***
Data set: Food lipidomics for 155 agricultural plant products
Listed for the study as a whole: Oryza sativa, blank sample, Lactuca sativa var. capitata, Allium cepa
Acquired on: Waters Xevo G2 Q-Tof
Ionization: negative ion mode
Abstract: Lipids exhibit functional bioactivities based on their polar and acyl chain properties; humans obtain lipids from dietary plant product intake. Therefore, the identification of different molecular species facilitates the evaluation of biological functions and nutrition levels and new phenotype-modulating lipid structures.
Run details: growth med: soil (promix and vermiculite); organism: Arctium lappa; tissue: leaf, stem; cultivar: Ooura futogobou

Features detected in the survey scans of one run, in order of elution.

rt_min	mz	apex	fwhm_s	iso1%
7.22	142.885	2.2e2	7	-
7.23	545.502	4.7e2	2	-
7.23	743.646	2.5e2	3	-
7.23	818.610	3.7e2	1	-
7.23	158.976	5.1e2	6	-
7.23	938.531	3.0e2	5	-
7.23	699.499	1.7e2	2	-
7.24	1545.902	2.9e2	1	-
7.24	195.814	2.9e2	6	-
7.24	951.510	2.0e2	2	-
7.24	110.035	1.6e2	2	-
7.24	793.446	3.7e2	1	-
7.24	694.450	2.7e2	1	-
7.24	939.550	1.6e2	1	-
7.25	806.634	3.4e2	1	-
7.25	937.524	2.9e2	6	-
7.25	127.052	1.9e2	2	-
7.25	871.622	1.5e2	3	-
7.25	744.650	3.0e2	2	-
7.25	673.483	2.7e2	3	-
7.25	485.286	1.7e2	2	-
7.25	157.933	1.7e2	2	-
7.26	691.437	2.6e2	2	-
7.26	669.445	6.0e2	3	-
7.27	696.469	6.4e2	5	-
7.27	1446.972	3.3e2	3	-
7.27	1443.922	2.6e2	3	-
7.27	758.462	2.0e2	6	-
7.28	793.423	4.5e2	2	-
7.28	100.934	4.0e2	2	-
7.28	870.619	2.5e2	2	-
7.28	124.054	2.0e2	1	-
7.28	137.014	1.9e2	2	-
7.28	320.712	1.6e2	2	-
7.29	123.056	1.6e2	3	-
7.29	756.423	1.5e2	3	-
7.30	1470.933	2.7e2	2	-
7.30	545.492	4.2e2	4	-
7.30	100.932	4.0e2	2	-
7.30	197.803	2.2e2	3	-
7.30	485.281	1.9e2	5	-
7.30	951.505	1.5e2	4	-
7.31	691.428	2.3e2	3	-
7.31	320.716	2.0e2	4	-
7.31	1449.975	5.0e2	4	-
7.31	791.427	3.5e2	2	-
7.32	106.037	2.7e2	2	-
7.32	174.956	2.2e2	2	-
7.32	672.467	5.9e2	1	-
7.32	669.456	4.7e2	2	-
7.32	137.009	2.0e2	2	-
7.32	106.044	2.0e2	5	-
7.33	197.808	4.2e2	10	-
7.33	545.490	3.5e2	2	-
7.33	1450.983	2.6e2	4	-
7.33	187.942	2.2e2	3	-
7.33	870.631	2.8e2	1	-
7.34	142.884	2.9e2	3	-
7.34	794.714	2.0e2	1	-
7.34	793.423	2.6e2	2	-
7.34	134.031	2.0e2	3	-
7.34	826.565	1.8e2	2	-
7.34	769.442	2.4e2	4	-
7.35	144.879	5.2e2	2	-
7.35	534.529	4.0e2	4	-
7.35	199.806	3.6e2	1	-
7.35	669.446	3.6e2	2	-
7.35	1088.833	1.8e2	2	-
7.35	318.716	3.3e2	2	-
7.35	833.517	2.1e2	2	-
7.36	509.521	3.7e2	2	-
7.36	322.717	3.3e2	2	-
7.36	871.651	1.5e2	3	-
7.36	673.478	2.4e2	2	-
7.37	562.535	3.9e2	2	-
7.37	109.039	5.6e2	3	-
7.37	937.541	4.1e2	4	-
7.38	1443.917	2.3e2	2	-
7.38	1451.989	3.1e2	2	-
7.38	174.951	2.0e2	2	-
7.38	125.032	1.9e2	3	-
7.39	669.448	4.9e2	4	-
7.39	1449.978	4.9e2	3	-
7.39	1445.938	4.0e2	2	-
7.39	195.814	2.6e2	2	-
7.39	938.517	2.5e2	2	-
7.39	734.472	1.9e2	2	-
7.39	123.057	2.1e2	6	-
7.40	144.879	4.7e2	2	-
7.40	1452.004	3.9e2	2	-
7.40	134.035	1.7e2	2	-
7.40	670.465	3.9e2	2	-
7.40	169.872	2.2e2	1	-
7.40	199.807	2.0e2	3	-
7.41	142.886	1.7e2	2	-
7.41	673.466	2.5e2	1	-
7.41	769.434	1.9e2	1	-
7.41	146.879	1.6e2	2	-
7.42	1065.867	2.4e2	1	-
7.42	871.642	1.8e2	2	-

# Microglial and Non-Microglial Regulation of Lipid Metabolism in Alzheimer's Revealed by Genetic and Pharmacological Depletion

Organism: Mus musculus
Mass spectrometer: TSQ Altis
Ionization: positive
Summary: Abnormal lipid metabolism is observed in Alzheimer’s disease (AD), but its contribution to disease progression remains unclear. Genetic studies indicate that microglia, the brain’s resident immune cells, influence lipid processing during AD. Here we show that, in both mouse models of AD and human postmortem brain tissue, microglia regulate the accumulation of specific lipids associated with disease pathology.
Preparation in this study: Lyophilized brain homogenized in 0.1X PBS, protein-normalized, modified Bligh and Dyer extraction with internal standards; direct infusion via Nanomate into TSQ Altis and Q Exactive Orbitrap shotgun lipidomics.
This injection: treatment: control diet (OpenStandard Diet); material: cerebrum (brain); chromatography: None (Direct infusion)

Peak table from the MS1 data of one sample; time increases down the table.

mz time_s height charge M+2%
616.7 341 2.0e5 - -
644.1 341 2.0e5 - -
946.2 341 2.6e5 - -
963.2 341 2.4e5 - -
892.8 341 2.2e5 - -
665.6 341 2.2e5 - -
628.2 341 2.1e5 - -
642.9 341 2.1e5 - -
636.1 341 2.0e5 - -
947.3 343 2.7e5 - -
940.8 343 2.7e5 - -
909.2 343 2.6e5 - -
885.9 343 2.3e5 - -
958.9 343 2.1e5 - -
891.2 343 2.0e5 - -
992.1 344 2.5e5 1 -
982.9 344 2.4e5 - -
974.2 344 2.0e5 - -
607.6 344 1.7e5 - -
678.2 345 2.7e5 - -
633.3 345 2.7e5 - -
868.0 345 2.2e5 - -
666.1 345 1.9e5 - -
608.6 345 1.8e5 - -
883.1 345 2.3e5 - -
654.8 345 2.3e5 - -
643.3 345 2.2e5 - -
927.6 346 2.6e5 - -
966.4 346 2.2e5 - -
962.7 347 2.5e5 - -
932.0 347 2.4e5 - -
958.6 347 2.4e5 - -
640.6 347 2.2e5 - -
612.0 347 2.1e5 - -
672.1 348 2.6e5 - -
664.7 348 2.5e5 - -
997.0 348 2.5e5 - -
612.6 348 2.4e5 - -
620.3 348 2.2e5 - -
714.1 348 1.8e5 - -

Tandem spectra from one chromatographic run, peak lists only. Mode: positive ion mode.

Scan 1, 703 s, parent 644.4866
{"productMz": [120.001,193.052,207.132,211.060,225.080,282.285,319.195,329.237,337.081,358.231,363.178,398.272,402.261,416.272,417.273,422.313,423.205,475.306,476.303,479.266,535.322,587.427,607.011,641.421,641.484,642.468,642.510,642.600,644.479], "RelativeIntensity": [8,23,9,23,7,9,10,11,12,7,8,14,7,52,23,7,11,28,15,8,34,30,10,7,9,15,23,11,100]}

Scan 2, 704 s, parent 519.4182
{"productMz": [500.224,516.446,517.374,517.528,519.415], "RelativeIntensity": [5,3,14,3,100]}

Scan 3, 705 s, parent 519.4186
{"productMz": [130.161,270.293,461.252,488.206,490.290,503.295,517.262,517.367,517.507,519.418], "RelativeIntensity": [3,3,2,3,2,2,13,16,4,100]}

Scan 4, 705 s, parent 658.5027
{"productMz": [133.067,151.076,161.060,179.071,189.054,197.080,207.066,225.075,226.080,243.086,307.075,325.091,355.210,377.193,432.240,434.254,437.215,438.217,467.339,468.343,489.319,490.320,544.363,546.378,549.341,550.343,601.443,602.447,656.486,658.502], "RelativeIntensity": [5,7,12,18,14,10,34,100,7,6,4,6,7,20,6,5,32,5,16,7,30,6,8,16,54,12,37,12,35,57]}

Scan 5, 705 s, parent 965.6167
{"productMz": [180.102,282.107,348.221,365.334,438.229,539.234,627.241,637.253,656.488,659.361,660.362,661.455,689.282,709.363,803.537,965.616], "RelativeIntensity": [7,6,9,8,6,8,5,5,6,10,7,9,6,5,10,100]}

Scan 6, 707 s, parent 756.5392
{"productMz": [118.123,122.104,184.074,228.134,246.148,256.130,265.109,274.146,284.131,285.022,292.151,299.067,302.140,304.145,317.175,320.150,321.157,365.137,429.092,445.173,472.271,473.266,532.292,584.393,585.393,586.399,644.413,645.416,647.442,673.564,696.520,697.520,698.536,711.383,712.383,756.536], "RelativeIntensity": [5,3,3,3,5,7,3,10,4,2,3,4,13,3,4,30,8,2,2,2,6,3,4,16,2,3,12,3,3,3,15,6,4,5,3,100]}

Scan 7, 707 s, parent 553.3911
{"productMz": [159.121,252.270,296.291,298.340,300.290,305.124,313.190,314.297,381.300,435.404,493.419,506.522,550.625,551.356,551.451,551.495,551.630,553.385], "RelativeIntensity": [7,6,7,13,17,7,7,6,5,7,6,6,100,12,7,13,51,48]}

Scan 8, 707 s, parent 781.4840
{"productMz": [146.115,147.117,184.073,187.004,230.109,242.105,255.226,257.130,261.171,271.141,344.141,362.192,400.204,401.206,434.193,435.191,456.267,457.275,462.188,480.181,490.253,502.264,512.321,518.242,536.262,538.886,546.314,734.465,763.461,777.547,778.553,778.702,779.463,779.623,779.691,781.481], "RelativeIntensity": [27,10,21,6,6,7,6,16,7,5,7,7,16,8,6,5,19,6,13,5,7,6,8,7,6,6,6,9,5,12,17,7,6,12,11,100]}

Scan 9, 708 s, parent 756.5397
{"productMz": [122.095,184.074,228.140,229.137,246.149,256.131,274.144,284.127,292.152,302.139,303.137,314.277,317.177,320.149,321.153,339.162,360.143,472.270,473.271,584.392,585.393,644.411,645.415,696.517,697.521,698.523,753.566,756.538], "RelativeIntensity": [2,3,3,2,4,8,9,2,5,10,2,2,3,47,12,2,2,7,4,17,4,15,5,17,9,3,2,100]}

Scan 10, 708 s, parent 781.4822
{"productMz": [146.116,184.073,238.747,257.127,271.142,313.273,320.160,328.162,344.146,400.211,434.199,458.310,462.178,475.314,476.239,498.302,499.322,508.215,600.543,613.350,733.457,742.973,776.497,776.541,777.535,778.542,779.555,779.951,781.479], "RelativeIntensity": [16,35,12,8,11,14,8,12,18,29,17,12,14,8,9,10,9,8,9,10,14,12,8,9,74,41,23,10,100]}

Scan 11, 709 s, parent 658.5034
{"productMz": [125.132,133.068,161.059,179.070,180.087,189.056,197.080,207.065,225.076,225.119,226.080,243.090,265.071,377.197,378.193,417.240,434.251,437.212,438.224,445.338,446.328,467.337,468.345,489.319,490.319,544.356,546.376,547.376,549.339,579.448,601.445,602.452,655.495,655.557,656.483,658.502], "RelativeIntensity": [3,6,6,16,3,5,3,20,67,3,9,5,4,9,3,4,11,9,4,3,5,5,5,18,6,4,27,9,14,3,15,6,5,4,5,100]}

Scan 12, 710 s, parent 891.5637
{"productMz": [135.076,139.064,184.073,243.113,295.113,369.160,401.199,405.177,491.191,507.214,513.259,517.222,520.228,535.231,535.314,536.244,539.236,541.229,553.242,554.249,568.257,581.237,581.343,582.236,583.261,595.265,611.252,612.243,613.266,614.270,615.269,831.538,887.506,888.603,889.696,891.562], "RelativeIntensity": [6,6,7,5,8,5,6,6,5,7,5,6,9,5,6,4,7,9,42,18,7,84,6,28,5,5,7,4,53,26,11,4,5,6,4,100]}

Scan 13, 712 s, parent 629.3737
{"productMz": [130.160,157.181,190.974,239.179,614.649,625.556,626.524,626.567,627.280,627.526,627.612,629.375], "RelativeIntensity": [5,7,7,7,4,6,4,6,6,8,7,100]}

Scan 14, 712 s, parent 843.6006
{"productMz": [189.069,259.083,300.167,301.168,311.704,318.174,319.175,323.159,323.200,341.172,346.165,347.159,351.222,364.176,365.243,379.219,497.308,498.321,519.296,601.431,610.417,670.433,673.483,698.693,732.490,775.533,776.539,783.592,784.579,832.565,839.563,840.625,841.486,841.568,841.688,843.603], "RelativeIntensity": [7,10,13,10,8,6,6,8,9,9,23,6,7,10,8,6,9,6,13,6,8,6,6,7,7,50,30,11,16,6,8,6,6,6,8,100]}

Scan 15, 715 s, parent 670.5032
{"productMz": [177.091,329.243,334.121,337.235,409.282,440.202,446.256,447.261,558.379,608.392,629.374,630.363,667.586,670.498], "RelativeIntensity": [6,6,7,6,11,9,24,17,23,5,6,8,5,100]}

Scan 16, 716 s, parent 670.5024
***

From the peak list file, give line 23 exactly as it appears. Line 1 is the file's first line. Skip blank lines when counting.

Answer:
7.25	806.634	3.4e2	1	-